Kudos to .....

Dr. Kenneth Sajwan

Dr. S. Paramasivam

Recent Research Publications
By Dr. Kenneth Sajwan
and Dr. Siva Paramasivam

(Dept of Natural Sciences & Mathematics)

Sajwan, K.S., S. Paramasivam, J.P. Richardson, and A.K. Alva. 2002. Phosphorus alleviation of Cadmium phytotoxicity. J. Plant Nutrition. 25(9): 2027-2034.

Alva, A.K., B. Huang, S. Paramasivam, and K.S. Sajwan. 2002. Evaluation of root growth limiting factors in spodic horizons of Spodosols. J. Plant Nutrition. 25(9): 2001-2014.

Adriano, D.C., J. Weber, N.S. Bolan, S. Paramasivam, Bob-Jon, Koo, and K.S. Sajwan. 2002. Effects of high rates of coal fly ash on soil, turfgrass, and groundwater quality. J. Water Air and Soil Pollution. 139(1): 365-385.

Loganathan, B.G., N. Yamashita, K. Seaford, N. Hanari, and K.S. Sajwan. 2002. Polychlorinated Napthalenes in Pine Needles: An Atmospheric Evaluation of Selected Locations in the Southeastern United States. Organohalogen Compounds. 58: 133-137.

Paramasivam, S., A.K. Alva, A Fares, and K.S. Sajwan. 2002. Fate of Nitrate and Bromide in an Unsaturated Zone of a Sandy Soil. J. Environmental Quality. 31: 671-681.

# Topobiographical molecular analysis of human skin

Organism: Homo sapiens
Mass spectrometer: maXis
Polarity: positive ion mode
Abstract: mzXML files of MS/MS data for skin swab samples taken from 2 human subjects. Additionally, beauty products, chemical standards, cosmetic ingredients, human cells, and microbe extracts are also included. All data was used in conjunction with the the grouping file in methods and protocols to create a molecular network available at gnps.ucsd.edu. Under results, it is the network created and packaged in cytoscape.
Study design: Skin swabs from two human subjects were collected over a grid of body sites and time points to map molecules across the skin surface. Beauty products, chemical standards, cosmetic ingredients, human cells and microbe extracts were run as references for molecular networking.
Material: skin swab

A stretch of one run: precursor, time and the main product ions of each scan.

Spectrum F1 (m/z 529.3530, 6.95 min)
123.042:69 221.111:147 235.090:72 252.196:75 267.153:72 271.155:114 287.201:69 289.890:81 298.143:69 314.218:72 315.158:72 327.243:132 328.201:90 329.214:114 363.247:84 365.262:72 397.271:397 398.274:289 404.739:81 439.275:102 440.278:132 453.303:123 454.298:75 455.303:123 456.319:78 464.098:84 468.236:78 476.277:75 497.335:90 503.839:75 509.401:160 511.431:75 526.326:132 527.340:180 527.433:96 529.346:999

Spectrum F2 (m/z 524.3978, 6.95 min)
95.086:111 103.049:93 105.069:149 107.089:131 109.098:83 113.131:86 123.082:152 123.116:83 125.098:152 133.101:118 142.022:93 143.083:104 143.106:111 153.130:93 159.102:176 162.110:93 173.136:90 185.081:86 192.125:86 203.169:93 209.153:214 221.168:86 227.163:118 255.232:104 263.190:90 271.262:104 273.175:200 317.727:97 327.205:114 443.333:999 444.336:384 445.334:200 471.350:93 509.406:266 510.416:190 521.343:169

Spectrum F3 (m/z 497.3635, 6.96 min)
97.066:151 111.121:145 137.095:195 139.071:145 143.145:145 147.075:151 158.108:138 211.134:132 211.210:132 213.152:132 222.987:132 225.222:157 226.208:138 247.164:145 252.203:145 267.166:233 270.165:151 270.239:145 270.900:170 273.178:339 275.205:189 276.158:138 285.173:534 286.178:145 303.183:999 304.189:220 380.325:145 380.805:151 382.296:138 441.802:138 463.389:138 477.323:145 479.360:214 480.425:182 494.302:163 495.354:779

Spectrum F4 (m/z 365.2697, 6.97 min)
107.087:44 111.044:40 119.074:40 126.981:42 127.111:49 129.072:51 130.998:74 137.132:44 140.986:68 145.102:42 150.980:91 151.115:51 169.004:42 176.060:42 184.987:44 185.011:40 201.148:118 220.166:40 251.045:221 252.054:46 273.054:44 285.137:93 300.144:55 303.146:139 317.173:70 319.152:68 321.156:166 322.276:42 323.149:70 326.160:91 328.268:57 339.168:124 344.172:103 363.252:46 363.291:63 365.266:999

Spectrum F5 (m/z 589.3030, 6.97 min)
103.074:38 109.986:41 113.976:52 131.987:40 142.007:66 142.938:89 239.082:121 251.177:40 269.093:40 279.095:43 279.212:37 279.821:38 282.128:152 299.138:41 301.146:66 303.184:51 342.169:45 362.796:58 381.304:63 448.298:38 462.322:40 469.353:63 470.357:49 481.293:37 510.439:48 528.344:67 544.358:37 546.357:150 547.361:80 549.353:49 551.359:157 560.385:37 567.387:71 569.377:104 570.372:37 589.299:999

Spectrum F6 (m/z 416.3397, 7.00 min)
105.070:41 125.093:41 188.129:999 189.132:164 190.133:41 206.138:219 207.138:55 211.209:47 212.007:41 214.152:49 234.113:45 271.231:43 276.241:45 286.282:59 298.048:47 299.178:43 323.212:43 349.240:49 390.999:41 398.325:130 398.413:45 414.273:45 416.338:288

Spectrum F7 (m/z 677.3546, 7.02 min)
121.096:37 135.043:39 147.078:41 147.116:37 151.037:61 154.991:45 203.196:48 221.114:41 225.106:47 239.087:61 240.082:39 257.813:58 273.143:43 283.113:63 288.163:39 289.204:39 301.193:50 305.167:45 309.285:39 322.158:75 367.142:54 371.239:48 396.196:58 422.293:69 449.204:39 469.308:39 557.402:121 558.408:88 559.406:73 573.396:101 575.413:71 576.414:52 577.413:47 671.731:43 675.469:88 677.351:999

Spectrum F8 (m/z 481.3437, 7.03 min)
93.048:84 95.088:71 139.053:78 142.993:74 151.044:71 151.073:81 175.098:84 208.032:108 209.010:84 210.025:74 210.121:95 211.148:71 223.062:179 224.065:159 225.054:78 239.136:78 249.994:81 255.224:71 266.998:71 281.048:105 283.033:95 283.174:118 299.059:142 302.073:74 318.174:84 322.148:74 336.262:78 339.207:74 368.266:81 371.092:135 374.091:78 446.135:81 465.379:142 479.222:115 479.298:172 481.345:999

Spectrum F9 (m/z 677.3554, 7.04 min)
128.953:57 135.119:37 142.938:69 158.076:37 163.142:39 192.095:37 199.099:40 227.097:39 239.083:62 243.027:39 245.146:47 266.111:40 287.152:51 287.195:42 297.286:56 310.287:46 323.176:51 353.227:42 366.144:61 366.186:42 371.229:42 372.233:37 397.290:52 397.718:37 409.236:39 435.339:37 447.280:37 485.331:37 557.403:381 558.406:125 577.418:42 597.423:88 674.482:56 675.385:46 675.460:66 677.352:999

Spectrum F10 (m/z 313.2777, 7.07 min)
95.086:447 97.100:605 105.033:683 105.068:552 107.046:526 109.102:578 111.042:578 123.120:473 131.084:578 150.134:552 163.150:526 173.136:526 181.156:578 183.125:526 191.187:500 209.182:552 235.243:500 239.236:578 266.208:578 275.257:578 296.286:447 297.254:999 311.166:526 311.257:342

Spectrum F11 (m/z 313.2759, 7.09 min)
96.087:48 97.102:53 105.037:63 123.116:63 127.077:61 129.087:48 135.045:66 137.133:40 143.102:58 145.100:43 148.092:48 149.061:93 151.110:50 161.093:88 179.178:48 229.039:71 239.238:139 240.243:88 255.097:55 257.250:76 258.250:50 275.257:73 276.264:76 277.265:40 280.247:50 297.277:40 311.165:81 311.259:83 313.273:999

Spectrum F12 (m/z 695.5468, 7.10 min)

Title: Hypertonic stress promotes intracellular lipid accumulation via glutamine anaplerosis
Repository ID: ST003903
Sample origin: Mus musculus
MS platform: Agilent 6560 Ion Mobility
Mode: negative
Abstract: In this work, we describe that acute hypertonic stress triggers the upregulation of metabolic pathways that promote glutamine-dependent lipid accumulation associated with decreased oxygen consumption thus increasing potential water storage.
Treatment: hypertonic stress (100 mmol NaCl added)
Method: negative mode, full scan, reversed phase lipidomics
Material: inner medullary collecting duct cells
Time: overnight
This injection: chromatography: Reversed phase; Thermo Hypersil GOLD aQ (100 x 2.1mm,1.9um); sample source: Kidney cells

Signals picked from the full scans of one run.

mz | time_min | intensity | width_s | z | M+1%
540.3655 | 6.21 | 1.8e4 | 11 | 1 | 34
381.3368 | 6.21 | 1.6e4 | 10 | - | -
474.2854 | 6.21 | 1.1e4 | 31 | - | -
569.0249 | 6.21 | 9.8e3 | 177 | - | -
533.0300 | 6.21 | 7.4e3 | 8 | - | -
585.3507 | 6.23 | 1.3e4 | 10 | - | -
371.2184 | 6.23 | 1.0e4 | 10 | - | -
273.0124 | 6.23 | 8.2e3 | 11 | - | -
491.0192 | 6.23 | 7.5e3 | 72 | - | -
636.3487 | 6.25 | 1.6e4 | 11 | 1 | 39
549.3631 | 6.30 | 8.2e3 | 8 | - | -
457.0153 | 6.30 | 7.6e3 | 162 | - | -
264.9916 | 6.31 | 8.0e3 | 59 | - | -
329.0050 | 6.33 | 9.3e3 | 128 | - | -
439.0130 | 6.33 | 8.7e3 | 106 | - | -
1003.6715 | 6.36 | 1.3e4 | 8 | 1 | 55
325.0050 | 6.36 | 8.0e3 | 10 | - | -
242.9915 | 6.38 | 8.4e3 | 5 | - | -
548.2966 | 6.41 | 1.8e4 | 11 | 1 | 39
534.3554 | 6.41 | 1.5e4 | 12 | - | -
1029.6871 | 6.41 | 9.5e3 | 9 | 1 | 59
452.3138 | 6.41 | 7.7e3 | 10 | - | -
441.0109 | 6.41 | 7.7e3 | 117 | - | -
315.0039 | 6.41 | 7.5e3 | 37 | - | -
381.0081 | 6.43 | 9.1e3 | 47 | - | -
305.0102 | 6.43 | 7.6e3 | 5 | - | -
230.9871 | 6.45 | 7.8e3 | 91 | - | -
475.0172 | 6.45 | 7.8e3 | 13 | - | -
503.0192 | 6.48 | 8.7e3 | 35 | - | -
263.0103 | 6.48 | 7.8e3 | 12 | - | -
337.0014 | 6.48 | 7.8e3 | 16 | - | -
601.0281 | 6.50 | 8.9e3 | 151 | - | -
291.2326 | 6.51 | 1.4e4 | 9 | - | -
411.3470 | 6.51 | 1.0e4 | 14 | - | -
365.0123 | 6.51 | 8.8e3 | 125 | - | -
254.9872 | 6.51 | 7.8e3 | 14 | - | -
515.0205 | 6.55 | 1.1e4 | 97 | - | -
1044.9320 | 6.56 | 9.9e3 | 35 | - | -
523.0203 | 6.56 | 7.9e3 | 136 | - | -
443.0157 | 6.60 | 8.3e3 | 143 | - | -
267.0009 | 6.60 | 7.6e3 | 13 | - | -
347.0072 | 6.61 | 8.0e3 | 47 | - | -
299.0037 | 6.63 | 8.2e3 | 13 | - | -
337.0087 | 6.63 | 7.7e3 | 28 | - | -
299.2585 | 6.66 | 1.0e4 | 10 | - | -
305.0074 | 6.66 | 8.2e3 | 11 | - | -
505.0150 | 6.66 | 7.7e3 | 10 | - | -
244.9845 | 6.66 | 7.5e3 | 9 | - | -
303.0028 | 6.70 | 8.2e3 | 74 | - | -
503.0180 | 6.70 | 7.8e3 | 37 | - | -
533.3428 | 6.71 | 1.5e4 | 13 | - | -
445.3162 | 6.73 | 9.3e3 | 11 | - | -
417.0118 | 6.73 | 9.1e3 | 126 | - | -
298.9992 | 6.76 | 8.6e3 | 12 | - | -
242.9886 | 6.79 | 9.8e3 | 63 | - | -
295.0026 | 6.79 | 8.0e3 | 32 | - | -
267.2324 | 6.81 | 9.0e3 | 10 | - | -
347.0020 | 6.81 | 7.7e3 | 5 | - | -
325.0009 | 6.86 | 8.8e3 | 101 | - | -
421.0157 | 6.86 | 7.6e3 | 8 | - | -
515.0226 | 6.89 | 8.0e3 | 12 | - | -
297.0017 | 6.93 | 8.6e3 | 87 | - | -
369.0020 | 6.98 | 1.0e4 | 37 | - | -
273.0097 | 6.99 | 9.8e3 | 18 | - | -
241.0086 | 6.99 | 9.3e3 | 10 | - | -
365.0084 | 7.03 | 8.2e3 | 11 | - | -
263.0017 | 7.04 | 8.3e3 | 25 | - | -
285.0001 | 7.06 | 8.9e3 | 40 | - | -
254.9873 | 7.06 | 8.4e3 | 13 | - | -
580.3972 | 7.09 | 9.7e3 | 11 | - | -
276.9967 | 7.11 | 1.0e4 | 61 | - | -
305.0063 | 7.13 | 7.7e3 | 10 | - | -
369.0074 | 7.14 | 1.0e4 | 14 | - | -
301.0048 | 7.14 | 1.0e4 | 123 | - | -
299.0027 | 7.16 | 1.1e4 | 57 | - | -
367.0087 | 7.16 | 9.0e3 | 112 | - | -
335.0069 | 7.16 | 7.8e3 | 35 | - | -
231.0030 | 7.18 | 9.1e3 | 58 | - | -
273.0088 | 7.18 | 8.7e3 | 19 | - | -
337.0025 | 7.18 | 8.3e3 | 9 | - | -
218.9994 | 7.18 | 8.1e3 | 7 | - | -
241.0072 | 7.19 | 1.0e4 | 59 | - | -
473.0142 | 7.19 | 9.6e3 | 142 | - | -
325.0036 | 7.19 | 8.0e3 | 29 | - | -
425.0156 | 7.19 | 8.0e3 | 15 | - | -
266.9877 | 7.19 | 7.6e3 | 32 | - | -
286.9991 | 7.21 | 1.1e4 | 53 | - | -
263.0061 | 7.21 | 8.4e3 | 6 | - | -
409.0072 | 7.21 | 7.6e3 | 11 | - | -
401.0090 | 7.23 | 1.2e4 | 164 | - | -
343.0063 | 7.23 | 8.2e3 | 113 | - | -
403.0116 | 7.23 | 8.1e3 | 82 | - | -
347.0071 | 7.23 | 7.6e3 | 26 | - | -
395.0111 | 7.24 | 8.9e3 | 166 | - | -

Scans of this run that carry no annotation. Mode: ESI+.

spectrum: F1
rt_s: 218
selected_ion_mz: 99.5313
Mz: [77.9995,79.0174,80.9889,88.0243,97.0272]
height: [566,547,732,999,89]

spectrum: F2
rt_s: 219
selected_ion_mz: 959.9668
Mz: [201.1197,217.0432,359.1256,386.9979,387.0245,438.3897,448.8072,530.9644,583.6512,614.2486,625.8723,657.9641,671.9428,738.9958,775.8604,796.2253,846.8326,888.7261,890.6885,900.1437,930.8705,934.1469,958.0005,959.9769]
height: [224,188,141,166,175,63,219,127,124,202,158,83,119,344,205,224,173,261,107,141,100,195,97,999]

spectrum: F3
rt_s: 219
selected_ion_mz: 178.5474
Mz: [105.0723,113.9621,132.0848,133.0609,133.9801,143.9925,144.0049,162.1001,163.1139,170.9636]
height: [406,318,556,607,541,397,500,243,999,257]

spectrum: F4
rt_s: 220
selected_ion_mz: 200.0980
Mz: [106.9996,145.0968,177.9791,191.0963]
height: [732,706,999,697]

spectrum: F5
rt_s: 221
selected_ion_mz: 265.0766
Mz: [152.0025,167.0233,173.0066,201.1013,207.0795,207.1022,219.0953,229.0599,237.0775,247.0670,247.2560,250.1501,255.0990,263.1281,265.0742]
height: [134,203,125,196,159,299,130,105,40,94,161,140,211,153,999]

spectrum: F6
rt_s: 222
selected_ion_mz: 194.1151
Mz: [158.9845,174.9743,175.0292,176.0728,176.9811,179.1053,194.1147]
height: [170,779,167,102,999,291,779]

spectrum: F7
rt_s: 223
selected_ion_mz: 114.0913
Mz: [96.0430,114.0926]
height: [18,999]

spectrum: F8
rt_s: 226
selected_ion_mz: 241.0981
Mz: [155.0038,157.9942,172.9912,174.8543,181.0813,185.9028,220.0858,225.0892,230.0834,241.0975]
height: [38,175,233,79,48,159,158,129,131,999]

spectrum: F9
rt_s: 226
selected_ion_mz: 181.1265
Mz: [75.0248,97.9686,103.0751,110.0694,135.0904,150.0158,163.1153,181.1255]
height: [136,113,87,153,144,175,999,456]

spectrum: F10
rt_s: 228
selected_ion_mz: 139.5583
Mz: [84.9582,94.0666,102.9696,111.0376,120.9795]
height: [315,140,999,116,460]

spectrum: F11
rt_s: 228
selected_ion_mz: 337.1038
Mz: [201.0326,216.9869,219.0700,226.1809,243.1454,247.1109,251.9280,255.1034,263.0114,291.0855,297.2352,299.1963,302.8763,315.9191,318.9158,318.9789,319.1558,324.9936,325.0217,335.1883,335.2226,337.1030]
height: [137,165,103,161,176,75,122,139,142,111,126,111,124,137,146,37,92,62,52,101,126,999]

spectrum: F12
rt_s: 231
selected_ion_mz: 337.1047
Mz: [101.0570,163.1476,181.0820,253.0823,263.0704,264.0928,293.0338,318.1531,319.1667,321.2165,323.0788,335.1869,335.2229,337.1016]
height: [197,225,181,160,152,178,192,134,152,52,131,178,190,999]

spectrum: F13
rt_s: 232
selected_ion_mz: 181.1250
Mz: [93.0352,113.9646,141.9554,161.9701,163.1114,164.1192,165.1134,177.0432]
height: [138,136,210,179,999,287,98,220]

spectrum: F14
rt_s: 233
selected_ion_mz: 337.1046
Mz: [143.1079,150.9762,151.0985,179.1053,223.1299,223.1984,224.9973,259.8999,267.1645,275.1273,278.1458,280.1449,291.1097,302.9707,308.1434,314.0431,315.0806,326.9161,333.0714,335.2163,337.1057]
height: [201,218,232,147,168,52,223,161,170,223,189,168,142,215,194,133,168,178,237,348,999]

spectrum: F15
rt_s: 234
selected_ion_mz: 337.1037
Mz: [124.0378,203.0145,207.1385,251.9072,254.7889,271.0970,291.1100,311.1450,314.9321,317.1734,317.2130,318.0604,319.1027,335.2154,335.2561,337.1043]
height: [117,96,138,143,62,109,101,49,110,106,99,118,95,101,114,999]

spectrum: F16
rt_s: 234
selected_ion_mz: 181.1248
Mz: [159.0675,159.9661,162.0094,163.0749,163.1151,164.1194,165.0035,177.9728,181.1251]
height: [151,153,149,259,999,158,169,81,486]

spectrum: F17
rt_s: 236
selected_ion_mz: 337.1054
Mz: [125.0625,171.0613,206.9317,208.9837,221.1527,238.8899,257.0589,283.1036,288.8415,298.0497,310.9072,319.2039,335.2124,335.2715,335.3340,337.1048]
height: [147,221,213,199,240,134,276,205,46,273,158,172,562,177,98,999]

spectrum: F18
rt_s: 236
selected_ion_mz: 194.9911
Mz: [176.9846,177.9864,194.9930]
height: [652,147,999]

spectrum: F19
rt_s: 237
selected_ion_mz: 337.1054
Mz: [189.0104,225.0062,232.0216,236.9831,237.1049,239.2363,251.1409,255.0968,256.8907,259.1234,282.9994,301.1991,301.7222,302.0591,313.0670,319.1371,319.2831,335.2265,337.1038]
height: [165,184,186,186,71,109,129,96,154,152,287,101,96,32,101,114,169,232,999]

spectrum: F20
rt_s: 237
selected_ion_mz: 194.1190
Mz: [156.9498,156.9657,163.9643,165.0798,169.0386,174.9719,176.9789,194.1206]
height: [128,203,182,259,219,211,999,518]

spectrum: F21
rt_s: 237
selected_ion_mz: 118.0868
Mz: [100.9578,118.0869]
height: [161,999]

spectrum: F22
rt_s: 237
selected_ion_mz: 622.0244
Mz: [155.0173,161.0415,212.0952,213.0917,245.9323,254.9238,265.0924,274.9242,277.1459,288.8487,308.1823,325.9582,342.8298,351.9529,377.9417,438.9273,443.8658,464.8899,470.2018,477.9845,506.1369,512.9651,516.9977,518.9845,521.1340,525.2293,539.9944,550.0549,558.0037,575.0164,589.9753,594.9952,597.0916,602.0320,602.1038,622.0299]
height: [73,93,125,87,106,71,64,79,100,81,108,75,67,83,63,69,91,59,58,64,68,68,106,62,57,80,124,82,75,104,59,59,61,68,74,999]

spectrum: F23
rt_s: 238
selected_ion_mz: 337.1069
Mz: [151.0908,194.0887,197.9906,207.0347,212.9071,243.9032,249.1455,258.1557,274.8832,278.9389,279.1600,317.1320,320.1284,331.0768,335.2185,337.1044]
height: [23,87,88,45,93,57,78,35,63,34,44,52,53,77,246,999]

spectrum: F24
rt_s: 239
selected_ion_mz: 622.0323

Workshops ... Seminars ...!

Seminar on "The Applications of Laplace Transform in evaluating integration"
Speaker: Dr. Mulatu Lemma, Department of Natural Sciences and Mathematics, SSU
Organized by the Department of Natural Sciences & Mathematics, Mathematics Program
November 26, 2002; 10:10 AM; Herty Hall Room 212(Contact: Dr. Shinemin Lin)

Seminar on "Analysis of anaxial convergence front in a tidal inlet"
Speaker: Dr. Chunyan Li, Skidaway Institute of Oceanography
Organized by the Department of Natural Sciences & Mathematics, Marine Sciences Program
November 15, 2002; 4:00 PM; Marine Sciences Bldg.
(Contact: Dr. Carol Pride)

COST Students at Biomedical Research Conference for Minority Students

Proud of the Display! .... Tawanya with Dr. Singh

Happy to explain! ........ Rosalyn